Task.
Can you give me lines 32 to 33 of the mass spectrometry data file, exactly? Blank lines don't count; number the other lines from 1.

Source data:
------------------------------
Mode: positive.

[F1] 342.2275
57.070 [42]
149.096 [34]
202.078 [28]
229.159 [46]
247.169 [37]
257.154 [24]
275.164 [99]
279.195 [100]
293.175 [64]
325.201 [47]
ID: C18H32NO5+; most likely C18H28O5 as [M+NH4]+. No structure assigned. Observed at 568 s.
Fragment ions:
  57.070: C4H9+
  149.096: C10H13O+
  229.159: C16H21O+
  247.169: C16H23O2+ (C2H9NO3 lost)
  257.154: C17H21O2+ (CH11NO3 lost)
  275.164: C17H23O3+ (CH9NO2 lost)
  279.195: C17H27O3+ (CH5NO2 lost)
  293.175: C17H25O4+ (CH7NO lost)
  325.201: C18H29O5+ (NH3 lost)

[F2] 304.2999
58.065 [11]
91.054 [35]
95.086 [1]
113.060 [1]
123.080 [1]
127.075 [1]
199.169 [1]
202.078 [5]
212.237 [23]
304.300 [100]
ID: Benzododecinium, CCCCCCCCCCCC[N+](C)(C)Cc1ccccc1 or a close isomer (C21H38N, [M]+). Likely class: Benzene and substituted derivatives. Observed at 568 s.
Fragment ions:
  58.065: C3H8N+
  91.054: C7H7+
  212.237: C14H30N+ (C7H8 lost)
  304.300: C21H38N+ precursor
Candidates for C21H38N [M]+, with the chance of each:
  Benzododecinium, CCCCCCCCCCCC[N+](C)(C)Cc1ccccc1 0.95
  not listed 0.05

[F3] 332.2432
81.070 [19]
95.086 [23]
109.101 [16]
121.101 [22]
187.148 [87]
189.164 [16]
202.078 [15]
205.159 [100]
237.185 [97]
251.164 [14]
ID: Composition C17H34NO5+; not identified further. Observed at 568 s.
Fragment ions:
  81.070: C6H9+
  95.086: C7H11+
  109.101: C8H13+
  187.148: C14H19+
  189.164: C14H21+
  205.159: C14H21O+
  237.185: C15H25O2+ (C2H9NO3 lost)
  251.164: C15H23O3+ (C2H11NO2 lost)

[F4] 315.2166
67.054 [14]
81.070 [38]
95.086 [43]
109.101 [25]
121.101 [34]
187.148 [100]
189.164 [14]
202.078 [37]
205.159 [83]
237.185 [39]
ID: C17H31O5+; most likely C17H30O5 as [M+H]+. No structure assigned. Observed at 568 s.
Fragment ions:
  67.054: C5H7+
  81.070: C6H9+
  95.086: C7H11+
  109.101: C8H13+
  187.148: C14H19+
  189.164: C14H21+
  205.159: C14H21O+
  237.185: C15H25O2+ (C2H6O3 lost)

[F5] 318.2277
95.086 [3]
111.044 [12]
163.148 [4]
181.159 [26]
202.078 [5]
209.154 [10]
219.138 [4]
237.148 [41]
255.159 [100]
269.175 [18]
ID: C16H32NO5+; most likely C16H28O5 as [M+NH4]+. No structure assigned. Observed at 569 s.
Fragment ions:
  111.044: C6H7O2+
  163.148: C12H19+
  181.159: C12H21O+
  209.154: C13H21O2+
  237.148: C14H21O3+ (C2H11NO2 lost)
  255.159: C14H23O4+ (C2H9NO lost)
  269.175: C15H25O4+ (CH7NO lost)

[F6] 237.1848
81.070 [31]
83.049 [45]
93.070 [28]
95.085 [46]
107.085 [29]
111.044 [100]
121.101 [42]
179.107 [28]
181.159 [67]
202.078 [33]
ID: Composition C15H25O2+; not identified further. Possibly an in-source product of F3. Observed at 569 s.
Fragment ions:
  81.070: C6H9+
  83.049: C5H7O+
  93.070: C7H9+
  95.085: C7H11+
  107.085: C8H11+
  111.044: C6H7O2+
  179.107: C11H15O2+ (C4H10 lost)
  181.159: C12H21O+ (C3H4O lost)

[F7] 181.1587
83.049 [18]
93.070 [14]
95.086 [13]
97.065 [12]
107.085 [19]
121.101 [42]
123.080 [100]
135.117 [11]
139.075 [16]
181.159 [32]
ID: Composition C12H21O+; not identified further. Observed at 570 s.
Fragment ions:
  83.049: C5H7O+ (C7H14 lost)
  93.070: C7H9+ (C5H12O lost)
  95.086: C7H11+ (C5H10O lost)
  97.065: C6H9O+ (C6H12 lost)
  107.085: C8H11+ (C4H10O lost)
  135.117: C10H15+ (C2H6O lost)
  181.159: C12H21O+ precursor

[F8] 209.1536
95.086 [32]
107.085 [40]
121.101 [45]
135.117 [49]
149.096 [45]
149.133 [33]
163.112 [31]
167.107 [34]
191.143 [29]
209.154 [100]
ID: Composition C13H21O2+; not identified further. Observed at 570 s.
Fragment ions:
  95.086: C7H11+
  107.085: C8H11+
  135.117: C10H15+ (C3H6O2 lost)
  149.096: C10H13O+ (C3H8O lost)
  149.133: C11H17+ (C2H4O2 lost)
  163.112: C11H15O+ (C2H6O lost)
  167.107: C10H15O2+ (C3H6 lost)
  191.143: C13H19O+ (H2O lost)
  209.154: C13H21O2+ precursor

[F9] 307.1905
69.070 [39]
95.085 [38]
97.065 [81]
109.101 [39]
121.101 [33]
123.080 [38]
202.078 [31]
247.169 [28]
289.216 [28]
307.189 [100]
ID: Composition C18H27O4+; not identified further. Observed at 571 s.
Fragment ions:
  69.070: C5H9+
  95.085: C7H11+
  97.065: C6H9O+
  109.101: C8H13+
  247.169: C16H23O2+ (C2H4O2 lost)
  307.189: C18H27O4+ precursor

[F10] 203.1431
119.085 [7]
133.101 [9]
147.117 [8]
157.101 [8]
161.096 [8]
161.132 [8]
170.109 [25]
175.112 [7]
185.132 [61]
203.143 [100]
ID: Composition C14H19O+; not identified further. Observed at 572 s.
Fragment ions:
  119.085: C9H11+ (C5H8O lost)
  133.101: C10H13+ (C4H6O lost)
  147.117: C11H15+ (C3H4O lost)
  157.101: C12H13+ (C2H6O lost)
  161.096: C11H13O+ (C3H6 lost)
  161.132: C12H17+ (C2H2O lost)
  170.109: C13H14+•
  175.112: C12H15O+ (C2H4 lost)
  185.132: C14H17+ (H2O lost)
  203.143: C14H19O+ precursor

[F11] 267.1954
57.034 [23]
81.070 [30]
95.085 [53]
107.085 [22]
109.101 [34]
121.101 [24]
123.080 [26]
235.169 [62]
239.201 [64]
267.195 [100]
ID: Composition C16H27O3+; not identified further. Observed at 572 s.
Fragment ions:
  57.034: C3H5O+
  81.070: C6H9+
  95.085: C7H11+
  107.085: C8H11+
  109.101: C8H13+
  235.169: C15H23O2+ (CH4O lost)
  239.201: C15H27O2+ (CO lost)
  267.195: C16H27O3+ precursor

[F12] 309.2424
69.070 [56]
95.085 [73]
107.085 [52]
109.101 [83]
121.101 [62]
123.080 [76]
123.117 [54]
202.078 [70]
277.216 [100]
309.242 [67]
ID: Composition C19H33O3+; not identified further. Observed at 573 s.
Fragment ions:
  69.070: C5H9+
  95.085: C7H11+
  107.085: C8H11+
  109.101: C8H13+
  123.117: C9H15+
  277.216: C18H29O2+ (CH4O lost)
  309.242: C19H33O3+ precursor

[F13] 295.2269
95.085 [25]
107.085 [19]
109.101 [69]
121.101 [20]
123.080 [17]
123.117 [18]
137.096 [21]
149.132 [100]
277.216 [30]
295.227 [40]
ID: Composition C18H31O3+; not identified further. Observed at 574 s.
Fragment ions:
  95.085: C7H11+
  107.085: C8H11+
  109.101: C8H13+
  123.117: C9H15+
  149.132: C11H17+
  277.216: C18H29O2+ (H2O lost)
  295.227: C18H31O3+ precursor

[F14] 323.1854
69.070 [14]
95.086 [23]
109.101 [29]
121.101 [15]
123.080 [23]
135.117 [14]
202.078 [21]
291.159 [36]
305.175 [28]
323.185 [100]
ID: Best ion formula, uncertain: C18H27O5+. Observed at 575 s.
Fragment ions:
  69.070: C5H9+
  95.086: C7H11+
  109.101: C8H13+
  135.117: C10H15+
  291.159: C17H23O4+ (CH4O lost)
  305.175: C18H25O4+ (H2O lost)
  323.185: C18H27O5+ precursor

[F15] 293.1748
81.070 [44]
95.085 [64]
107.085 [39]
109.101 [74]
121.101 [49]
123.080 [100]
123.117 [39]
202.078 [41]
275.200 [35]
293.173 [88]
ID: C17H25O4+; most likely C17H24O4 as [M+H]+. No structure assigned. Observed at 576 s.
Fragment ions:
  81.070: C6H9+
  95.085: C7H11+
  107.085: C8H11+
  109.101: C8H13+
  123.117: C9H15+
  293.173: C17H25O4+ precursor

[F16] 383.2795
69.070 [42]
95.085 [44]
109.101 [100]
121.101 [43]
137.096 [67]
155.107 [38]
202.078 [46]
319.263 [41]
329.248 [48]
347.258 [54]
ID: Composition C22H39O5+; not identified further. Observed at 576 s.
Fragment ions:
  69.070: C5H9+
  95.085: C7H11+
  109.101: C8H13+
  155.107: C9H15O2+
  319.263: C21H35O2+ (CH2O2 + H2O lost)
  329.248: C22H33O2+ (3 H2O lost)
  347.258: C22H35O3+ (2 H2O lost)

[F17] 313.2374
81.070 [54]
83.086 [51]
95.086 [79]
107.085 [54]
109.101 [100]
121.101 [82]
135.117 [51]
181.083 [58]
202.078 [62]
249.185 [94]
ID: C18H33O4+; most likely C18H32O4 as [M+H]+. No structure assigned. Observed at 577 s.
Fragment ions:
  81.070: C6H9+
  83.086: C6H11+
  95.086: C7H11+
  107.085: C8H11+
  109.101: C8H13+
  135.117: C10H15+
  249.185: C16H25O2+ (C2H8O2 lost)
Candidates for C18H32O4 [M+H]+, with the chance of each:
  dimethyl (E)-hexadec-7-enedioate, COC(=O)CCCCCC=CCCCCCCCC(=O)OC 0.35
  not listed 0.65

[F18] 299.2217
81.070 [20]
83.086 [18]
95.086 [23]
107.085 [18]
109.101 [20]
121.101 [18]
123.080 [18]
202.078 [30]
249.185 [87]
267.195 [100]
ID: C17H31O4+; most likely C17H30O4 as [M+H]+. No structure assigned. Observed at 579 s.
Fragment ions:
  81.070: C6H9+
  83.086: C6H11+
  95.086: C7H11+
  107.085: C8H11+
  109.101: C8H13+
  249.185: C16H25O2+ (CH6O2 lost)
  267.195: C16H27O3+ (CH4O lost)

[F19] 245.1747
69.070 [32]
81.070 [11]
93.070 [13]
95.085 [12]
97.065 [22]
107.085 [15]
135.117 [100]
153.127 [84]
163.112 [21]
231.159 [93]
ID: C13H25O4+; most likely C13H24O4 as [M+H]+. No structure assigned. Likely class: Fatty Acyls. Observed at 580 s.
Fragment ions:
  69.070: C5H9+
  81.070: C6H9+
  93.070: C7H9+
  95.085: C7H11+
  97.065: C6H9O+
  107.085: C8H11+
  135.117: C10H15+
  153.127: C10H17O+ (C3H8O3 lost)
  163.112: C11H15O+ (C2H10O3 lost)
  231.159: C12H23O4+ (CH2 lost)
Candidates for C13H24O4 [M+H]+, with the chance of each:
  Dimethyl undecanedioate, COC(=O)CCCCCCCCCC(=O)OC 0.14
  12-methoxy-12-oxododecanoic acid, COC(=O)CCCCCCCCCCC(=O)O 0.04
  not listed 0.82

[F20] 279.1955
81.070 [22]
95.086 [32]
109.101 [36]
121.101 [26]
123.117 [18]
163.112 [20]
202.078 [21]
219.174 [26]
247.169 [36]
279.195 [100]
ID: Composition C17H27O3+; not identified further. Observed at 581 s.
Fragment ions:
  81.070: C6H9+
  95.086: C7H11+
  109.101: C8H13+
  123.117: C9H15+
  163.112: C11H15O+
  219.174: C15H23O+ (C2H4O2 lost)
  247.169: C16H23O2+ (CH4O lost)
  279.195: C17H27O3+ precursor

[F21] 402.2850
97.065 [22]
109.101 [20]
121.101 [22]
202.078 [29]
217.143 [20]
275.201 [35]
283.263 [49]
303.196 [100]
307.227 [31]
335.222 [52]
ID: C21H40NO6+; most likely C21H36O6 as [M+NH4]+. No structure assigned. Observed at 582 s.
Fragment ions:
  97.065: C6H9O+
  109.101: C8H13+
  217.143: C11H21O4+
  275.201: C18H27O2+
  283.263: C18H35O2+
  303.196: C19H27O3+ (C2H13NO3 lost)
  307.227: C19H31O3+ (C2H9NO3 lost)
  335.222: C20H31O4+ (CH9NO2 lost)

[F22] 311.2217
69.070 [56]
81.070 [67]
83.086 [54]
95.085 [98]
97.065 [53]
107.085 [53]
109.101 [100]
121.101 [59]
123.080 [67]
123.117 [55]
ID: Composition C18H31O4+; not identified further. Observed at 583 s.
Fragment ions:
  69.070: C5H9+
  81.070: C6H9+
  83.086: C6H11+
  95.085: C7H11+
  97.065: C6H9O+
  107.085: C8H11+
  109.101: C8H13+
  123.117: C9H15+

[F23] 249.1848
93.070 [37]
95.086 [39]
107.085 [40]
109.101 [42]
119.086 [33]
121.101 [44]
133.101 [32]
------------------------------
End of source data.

202.078 [5]
212.237 [23]